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Dignity is Iran’s greatest weapon against US

(2012-03-04 23:37:37)
标签:

杂谈

分类: 感悟世界

Dignity is Iran’s greatest weapon against US
Global Times | March 01, 2012 17:35
By Wang Wen  E-mail   Print Comments(1)

http://www.globaltimes.cn/NEWS/tabid/99/ID/698144/Dignity-is-Irans-greatest-weapon-against-US.aspx


In Tehran, I asked Iranian officials, members of the media, scholars and ordinary people why anti-US sentiment was so deep and pervasive. The answers I got were very uniform: "Because our country is independent and has dignity!" During talks throughout my Iran trip in February, the word "dignity" was always heard. When I tried to ask an official from the Pardis Technology Park or Iran's Silicon Valley nuclear program, he responded excitedly, "Why do people remain silent about the US and Israel who have so many nuclear weapons, but challenge Iran's peaceful use of nuclear energy?"

At Iran's state TV office, the manager of the English news department eloquently elaborated on Iranian media employees' responsibilities and dedication in pursuing the truth and building national soft power. However, when asked about whether they would cut out the scene where nearly half of the audience had left before Iranian President Mahmoud Ahmadinejad ended his speech on Islamic Revolution Day, and only display images of unity, the manager immediately stated the scene would be shown and viewers could make their own judgment. He claimed there is no censorship in Iran and accused Western media of using double standards.

These Iranians are easy to get excited or irritate, impressing me that the Iranian society might be slightly chauvinistic.

Is Iran a small country? Perhaps it is in the eyes of most Chinese people who prefer to see their own country as a big power. But Iran is also a large country by global standards, bigger than the UK and France combined. Its population is similar to that of Germany. It ranks 17th both in land mass and population. Its capital, Tehran, is the largest city in West Asia and the 19th largest city in the world. Iran's GDP ranked 26th in the world in 2010. When I talked about war in Tehran, the Iranians frequently responded, "Iran is neither Iraq nor Afghanistan. It would not be that easy to conquer us."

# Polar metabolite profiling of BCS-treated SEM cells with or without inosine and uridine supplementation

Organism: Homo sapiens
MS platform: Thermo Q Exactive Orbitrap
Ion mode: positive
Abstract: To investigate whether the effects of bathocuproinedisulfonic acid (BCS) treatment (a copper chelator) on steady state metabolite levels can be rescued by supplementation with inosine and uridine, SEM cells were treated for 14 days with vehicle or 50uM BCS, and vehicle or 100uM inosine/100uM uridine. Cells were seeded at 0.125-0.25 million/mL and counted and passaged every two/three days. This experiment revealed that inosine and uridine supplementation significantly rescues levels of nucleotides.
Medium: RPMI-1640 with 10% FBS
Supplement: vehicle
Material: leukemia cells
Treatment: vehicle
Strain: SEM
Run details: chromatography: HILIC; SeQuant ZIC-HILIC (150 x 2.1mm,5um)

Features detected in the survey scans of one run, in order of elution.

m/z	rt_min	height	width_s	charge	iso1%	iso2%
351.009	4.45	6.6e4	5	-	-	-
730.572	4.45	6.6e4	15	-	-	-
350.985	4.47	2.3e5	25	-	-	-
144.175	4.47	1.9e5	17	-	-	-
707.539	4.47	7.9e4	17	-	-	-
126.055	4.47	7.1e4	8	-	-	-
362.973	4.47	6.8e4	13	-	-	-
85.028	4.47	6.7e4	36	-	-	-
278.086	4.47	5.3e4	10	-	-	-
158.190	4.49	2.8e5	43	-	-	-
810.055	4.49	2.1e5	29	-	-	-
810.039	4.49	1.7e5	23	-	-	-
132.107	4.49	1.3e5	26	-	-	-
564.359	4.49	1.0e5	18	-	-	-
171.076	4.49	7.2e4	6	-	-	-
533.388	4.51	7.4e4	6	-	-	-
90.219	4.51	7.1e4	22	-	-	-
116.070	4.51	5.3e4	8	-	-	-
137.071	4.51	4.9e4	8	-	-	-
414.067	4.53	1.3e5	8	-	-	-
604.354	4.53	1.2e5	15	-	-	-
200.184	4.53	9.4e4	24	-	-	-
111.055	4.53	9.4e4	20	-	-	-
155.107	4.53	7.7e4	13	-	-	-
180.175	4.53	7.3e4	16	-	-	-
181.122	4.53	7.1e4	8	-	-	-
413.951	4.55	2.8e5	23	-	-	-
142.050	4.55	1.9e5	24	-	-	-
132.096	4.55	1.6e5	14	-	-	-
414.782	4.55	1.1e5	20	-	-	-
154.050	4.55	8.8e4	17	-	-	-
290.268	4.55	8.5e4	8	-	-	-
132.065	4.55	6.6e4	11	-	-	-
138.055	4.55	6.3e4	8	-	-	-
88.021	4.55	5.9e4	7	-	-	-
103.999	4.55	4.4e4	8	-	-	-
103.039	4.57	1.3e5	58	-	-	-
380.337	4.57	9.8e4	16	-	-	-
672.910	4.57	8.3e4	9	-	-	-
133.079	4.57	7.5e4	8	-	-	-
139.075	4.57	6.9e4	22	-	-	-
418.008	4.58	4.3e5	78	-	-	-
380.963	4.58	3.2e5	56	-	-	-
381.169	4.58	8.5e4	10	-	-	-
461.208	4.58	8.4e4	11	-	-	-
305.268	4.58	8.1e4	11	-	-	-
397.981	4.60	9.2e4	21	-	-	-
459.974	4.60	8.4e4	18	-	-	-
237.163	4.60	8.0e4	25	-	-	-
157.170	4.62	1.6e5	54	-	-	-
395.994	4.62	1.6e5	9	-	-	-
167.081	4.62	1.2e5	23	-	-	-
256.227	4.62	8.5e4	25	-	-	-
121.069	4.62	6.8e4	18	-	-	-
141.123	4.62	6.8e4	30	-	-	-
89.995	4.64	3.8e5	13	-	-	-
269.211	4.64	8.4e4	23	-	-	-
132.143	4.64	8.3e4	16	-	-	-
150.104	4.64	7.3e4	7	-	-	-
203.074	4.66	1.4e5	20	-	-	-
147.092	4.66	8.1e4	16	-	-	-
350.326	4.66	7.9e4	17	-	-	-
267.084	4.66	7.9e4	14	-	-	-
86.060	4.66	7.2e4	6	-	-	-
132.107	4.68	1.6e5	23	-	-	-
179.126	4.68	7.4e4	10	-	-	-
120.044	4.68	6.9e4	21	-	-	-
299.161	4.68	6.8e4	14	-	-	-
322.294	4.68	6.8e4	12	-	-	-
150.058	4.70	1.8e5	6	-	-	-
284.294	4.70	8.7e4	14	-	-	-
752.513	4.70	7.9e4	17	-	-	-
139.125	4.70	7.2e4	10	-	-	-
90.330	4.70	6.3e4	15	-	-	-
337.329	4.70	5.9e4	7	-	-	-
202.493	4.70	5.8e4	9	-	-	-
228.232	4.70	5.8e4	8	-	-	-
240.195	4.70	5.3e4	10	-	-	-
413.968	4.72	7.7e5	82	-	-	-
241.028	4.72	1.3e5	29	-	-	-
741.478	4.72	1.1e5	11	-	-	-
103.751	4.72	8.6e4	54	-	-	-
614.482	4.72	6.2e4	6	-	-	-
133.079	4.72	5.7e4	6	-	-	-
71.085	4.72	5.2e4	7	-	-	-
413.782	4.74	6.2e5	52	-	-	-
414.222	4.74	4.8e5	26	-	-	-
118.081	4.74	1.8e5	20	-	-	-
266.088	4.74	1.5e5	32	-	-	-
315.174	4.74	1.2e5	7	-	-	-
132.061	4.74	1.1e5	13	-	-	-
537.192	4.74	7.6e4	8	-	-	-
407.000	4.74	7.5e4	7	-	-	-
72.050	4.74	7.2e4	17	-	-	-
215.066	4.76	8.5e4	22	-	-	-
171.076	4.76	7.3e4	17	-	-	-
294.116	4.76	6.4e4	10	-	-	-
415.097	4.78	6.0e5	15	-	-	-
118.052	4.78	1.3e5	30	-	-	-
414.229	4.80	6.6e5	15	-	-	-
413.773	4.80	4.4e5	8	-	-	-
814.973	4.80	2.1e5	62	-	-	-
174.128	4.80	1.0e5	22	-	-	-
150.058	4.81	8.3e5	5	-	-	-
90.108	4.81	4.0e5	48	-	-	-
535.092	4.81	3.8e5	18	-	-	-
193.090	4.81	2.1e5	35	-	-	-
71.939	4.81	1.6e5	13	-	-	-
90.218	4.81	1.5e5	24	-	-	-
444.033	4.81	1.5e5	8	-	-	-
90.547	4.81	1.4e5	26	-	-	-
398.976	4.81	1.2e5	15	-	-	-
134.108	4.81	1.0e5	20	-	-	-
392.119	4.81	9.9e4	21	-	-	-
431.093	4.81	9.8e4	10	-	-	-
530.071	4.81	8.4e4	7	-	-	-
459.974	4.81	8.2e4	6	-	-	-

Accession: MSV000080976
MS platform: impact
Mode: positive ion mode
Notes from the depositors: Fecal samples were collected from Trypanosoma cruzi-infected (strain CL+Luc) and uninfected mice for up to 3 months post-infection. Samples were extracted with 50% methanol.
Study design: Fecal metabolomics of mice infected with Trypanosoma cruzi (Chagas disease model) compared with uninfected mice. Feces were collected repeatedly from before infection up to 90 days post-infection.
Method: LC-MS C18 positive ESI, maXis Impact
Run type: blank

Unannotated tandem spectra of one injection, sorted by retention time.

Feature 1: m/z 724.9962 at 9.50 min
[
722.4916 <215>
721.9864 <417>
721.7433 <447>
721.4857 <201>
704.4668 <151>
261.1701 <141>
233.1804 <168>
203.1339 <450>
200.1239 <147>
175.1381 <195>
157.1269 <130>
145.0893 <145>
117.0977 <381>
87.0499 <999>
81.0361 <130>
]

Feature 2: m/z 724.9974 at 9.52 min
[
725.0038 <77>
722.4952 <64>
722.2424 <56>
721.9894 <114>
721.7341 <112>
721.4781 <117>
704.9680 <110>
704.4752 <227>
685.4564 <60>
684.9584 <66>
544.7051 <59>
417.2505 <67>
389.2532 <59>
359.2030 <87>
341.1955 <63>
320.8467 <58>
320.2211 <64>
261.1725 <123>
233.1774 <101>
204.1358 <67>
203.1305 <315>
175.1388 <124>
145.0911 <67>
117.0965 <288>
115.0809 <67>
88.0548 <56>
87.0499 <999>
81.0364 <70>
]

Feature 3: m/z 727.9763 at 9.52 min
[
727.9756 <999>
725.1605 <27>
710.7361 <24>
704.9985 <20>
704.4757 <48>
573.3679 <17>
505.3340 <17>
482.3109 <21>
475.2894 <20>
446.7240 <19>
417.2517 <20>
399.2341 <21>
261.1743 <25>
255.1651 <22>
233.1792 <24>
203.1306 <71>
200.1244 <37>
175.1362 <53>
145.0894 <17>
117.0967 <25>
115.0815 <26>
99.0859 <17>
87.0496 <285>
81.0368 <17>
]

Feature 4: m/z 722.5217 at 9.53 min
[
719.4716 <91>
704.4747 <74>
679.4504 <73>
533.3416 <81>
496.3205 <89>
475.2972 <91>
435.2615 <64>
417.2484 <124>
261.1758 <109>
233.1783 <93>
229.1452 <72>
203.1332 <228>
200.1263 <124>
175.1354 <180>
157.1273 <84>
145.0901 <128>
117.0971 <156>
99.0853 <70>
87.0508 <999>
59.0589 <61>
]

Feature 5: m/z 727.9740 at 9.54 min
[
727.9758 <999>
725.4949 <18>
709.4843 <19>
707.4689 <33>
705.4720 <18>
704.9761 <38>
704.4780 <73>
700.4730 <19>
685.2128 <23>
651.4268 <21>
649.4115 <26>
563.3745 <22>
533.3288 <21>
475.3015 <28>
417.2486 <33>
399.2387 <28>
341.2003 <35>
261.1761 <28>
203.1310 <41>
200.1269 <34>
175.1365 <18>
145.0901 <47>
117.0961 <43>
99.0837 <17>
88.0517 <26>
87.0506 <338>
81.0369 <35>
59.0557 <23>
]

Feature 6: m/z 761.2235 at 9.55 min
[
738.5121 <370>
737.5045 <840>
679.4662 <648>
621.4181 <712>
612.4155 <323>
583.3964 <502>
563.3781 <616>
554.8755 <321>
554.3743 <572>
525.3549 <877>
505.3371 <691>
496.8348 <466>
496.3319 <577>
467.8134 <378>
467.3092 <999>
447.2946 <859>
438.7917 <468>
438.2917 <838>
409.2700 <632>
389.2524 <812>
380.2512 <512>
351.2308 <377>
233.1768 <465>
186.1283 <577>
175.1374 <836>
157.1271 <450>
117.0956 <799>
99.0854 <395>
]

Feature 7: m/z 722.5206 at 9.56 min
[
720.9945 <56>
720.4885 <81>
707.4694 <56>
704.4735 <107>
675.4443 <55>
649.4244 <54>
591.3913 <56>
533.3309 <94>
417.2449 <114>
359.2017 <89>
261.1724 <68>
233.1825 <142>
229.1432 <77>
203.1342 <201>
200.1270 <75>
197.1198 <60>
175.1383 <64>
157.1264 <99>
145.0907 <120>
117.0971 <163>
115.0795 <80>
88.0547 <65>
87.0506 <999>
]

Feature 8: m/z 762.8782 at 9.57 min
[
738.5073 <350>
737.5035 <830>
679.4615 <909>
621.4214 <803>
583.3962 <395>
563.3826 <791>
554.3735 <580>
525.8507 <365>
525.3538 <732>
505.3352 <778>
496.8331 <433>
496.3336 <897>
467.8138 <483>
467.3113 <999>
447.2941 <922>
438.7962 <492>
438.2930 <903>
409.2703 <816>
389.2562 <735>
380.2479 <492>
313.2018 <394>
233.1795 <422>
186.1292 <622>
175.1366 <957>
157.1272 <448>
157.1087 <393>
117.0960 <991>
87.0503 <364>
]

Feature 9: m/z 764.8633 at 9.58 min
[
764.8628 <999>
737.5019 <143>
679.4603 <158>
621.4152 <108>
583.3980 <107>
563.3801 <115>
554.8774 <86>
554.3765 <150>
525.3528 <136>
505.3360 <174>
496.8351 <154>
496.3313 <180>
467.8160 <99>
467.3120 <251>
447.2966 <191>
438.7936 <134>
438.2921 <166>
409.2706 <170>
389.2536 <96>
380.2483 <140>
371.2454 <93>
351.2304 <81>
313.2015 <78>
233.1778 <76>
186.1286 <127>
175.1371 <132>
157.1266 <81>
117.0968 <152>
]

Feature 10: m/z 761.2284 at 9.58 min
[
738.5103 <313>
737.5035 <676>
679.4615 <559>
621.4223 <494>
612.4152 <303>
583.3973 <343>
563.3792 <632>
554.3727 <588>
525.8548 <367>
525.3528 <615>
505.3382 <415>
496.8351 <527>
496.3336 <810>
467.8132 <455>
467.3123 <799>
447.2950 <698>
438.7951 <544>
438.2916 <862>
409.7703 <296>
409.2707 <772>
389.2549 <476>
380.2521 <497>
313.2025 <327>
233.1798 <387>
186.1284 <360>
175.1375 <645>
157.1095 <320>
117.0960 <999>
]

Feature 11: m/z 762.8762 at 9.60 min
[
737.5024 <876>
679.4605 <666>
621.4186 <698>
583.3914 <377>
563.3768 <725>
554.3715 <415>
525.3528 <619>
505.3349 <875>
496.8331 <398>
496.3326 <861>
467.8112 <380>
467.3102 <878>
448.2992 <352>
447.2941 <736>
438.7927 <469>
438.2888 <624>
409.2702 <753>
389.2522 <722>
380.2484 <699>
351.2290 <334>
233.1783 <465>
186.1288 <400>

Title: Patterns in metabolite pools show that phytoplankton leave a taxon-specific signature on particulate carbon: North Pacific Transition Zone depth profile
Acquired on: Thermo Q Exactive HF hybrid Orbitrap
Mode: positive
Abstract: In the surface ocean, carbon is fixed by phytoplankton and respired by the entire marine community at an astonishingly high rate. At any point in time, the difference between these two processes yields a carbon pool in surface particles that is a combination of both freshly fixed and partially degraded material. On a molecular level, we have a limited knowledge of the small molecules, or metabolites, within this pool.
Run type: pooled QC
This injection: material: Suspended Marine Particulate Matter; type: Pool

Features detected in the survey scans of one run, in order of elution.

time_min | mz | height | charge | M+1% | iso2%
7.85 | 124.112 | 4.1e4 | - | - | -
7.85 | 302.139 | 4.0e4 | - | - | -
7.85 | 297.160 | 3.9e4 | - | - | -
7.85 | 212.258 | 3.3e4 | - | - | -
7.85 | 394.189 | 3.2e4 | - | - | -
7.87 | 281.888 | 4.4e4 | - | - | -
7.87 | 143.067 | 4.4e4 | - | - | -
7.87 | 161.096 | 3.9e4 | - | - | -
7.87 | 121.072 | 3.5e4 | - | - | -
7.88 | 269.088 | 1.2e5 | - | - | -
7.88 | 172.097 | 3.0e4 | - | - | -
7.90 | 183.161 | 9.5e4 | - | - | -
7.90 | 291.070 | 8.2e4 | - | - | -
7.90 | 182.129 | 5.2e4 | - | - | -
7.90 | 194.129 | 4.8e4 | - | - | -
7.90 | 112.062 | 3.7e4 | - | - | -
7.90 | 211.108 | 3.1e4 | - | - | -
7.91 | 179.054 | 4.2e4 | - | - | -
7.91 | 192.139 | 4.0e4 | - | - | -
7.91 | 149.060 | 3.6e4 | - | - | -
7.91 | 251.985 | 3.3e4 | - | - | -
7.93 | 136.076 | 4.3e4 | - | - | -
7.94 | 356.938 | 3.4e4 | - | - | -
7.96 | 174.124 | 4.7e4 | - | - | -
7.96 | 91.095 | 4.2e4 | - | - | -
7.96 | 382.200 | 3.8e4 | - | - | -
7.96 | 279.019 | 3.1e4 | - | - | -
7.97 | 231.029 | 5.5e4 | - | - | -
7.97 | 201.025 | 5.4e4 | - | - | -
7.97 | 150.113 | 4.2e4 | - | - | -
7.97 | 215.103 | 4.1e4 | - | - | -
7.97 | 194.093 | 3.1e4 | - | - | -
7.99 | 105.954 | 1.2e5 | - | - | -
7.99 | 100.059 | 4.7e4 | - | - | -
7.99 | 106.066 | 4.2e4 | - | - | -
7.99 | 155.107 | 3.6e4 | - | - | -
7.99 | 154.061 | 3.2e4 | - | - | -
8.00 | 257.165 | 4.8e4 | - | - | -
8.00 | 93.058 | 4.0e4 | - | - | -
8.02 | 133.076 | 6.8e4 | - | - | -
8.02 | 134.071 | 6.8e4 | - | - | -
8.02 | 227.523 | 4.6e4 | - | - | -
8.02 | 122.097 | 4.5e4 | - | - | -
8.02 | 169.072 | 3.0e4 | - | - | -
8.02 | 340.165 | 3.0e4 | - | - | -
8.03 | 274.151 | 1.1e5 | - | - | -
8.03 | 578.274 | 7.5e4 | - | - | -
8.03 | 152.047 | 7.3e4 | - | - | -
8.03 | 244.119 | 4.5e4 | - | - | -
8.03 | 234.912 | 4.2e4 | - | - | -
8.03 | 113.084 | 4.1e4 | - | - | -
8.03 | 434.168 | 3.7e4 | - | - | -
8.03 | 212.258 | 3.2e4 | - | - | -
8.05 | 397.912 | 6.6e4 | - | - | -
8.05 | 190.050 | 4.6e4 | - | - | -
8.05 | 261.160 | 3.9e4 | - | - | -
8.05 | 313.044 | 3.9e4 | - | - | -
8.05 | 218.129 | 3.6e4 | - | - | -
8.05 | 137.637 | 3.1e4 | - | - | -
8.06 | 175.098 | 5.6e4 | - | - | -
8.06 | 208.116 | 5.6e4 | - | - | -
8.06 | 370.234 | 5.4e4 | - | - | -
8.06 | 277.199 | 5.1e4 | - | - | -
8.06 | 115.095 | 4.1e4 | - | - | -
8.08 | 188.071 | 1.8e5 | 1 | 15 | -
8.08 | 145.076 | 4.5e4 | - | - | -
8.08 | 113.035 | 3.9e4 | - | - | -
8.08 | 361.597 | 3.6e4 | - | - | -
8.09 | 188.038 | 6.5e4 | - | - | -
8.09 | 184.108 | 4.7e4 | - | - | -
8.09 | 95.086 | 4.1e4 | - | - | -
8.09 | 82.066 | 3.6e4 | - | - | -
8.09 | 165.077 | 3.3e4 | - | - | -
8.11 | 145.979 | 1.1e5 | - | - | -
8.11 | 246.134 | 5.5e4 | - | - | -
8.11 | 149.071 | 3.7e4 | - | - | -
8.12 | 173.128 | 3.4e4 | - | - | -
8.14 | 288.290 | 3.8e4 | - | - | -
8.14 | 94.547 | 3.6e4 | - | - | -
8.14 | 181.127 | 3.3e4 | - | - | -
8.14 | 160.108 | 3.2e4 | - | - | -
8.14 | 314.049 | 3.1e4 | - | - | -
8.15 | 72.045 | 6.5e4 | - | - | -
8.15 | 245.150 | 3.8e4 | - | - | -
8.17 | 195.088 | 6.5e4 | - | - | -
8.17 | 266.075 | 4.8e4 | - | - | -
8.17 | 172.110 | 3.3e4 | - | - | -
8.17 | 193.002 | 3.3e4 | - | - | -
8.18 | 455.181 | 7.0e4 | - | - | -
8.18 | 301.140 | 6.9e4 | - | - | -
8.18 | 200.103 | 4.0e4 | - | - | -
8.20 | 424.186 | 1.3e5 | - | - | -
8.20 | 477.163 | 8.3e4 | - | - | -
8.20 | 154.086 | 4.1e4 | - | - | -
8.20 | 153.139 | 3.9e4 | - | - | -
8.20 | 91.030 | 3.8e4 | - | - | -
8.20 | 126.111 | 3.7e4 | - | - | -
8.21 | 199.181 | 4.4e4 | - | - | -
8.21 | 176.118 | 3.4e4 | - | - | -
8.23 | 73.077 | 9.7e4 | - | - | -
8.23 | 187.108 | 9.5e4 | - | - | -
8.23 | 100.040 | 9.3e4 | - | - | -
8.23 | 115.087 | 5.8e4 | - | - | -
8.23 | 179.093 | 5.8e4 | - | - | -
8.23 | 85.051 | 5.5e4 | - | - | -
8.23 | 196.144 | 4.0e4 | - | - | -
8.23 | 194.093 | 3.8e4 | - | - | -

I'm convinced that Iran is more resistant than Yugoslavia, Libya, Haiti or Panama. If the US launches an attack, I'm afraid the battle would be severe, and the US would be caught in a quagmire similar to Vietnam in the 1960s or Iraq during the 2000s.

Hossein Amir Abdollahian, the Iranian Deputy Foreign Minister for Middle East and African Affairs, told me that "Arab Spring" was another large-scale uprising for Islamic people, following the Islamic revolution against the Shah, Iraqi resistance to Saddam Hussein, and Palestinians' pursuit of independence. According to him, Middle Eastern countries are learning from Iran to seek religious dignity and national independence against Western hegemony.

This logic is new to me. It seems that the US hasn't realized the scale of the awakening of the Middle East and has attempted to continue its dominance in the region, while seeking to intervene with their internal politics and spend Muslim money. This undoubtedly will worsen conflicts between the US and the Muslim world. The official also explained that between a choice of dignity or submission, Iran has to choose dignity.

Another Iranian diplomat told me that although Iran has suffered several invasions and defeats throughout its history, its major threat is the West, especially after the 1979 Islamic revolution. According to him, the Iranian people do not hate modern Western culture, what they oppose is US arrogance and its preset style of negotiations and doctrines.

Iranians' emphasis on "dignity" was particularly impressive during the four-hour rally which marked the Revolution Day. The roaring slogans of "Down with USA" and "Down with Israel" filled my ears.

Some might warn me that these people could pay the price for their words and actions in the end. Well, all I have to say is let's wait and see.

But one thing we should be clear about is that the Iranians are fighting a battle for dignity. The latter adds to their strength.

Some may argue that's unfair. But in the international political arena, who can ensure fairness?

The author is an editorial writer and chief opinion editor of the Chinese edition of the Global Times. wangwen@ globaltimes.com.cn

 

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